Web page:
CONCEPT: 5/5 WRITING: 4/5 OVERALL: 5/5
Introduction to the author
Sangita is an Indian-Canadian author and filmmaker, who rose to international recognition through her documentary film, Gods in Shackles. The documentary received multiple awards and screenings. Sangita recorded her experiences throughout the making of the documentary, and some more insights into her life in this book.
What does it talk about?
One may have a fair idea that elephants are used in temples across South India to carry the idol of the god during processions. Later, devotees also feed the elephants, interact with them, and some even donate to them. Sangita, through her investigations, uncovers the torture these animals are subjected to, in the name of culture. The religion in the name of which this is done treats elephants royally and revers them.
While talking about Asian elephants in general, Sangita details how elephants are harassed even beyond temples. But the primary focus of the book is temple elephants. She narrates the daily schedule of various temple elephants, emphasizing how they don’t get to do any of the things they would do in the wild. It isn’t an easy documentary to make but she found her calling and knew that she had to do it.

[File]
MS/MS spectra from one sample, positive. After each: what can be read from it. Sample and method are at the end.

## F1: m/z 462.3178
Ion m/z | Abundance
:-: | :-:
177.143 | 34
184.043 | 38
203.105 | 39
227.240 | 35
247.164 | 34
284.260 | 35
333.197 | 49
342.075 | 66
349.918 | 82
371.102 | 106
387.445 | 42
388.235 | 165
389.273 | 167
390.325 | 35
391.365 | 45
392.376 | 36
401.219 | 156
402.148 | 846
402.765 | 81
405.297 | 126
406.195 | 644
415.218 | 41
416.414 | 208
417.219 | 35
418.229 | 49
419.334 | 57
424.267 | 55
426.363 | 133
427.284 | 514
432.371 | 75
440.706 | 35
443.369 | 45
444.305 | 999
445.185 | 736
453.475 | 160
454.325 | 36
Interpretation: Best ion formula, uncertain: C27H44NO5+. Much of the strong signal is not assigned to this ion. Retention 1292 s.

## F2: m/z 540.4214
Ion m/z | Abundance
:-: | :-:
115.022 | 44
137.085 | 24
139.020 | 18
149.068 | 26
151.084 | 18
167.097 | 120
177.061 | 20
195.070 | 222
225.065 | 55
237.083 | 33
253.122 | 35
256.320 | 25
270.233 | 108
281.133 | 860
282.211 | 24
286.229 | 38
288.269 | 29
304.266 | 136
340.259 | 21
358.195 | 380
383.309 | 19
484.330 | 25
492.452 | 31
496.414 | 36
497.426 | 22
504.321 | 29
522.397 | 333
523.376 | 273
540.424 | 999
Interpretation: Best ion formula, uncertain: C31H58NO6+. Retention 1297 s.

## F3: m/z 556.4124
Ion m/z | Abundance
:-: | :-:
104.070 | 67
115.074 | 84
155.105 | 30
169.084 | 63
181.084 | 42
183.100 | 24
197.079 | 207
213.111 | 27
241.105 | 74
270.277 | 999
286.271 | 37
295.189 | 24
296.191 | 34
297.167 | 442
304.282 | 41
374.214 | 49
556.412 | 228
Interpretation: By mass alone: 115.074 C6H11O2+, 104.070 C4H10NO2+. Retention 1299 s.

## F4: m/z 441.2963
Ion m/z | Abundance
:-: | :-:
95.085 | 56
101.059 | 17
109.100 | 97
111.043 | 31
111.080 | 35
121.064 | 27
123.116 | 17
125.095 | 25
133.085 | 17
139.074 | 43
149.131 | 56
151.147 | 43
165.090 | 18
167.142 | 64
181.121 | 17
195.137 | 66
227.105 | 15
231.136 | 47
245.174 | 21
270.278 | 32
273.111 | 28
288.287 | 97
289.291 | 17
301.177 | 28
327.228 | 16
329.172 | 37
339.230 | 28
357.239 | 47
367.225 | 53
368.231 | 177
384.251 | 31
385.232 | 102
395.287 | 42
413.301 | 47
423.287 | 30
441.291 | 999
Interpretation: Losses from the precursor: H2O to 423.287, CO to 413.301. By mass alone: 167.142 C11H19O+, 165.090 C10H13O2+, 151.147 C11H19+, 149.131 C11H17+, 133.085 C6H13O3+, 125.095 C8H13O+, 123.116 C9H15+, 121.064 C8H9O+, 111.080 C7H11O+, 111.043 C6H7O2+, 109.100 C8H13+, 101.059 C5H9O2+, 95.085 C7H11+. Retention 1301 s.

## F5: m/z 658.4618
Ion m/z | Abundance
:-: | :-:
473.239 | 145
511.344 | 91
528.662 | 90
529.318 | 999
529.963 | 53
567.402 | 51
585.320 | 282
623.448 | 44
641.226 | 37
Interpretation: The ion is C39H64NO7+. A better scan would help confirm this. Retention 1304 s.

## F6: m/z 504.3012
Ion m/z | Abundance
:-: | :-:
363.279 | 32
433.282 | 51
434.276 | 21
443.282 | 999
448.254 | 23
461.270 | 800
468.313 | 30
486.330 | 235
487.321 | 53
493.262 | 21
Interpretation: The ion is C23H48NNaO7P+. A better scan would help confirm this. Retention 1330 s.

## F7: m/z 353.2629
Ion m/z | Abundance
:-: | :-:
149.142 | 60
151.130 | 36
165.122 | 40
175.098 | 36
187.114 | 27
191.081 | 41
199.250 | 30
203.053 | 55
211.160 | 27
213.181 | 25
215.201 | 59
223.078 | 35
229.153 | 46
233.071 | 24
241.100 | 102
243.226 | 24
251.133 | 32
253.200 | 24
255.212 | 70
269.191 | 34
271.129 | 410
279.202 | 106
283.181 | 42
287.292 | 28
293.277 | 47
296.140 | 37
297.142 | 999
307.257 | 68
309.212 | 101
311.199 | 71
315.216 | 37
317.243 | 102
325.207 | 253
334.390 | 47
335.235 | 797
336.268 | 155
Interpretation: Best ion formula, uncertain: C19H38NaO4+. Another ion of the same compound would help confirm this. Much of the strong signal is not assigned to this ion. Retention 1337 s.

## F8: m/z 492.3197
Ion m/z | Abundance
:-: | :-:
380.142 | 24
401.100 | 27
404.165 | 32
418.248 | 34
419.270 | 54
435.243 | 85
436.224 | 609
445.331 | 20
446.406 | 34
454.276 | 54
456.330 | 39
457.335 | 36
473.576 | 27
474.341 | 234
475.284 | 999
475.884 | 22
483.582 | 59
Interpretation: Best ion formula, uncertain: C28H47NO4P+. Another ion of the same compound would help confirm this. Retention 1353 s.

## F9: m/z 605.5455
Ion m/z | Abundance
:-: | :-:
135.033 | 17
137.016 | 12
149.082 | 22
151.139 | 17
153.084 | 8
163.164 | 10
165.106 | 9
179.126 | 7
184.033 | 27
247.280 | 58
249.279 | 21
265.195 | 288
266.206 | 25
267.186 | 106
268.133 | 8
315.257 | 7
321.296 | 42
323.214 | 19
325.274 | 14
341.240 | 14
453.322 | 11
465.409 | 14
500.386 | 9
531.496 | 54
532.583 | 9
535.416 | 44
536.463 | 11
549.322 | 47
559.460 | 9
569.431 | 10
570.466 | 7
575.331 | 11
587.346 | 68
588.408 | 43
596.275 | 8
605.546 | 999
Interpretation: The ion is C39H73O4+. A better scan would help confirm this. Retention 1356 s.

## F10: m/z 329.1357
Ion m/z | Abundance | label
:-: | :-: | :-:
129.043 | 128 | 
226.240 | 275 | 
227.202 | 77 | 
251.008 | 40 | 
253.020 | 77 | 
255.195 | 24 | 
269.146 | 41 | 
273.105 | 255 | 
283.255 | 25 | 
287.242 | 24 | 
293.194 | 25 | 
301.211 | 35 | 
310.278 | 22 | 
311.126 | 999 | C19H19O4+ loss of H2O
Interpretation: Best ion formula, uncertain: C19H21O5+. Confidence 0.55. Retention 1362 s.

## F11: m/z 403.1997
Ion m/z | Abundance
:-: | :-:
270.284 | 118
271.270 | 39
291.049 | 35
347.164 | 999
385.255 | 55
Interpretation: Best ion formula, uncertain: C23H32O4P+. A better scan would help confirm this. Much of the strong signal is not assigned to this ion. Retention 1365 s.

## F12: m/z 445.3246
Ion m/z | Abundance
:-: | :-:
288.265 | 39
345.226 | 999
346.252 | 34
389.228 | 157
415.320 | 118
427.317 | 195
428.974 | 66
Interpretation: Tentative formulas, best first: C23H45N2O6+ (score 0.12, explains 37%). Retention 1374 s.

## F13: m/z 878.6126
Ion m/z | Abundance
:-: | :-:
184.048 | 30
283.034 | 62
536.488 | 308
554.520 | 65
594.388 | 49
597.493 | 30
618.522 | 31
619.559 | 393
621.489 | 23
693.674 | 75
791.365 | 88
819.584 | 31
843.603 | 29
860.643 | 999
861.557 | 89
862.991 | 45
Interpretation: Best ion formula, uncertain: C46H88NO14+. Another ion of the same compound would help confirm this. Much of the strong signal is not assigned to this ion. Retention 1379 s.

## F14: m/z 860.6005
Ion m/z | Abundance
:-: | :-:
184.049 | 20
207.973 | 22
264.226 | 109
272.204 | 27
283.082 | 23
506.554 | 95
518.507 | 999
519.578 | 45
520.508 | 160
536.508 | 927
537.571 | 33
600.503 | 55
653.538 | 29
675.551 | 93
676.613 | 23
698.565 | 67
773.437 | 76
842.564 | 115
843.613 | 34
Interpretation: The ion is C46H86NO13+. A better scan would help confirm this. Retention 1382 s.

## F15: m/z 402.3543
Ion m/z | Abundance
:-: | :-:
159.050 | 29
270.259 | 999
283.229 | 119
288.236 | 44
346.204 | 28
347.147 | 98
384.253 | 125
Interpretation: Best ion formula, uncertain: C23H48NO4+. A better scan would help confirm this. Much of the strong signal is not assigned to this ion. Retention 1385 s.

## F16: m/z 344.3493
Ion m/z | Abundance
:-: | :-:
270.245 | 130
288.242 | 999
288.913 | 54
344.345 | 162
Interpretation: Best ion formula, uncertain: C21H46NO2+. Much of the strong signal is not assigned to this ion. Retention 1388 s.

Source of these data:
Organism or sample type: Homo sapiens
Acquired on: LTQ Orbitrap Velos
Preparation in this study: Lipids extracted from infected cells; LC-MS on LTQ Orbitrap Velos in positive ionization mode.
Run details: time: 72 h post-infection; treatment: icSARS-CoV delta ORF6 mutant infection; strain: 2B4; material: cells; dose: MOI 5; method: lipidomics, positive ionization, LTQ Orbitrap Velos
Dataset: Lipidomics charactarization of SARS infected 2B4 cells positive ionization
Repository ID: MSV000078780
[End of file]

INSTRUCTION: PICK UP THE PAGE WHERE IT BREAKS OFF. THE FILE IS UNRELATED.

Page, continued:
Other than elephants
Apart from elephants, Sangita also gives a few snippets of her life and childhood. She elaborates on one case of releasing a temple elephant into a sanctuary, involving India’s tiring legal process, corruption and politics. She talks about the obstacles on her way to making the elephants’ suffering public – be it the threat to her life in speaking against a widely accepted practice or getting approvals to screen her documentary or finding the right resources.
The author and other animal activists named in the book are doing a great job. To gather attention to this issue is one thing and to fight for rehoming these elephants is another.
The author writes about each elephant with immense empathy. For her, they are living things and not anybody’s possession.
Animal activism is not a suitable job for the Indian woman, as the author rightly points out. It is great that today we have many women working directly with wildlife but we need to acknowledge that they don’t have it easy. Sangita excellently compares the temple elephants to women in India. Both are to be respected as per religion but remain chained to social and cultural norms.
The language, narration, and information given in the book are very simple so you don’t need to be a wildlife expert to read this. I would suggest this book to anyone, especially animal lovers and wildlife enthusiasts.
Can’t wait to read it? Buy your copy of Gods in Shackles using the link below.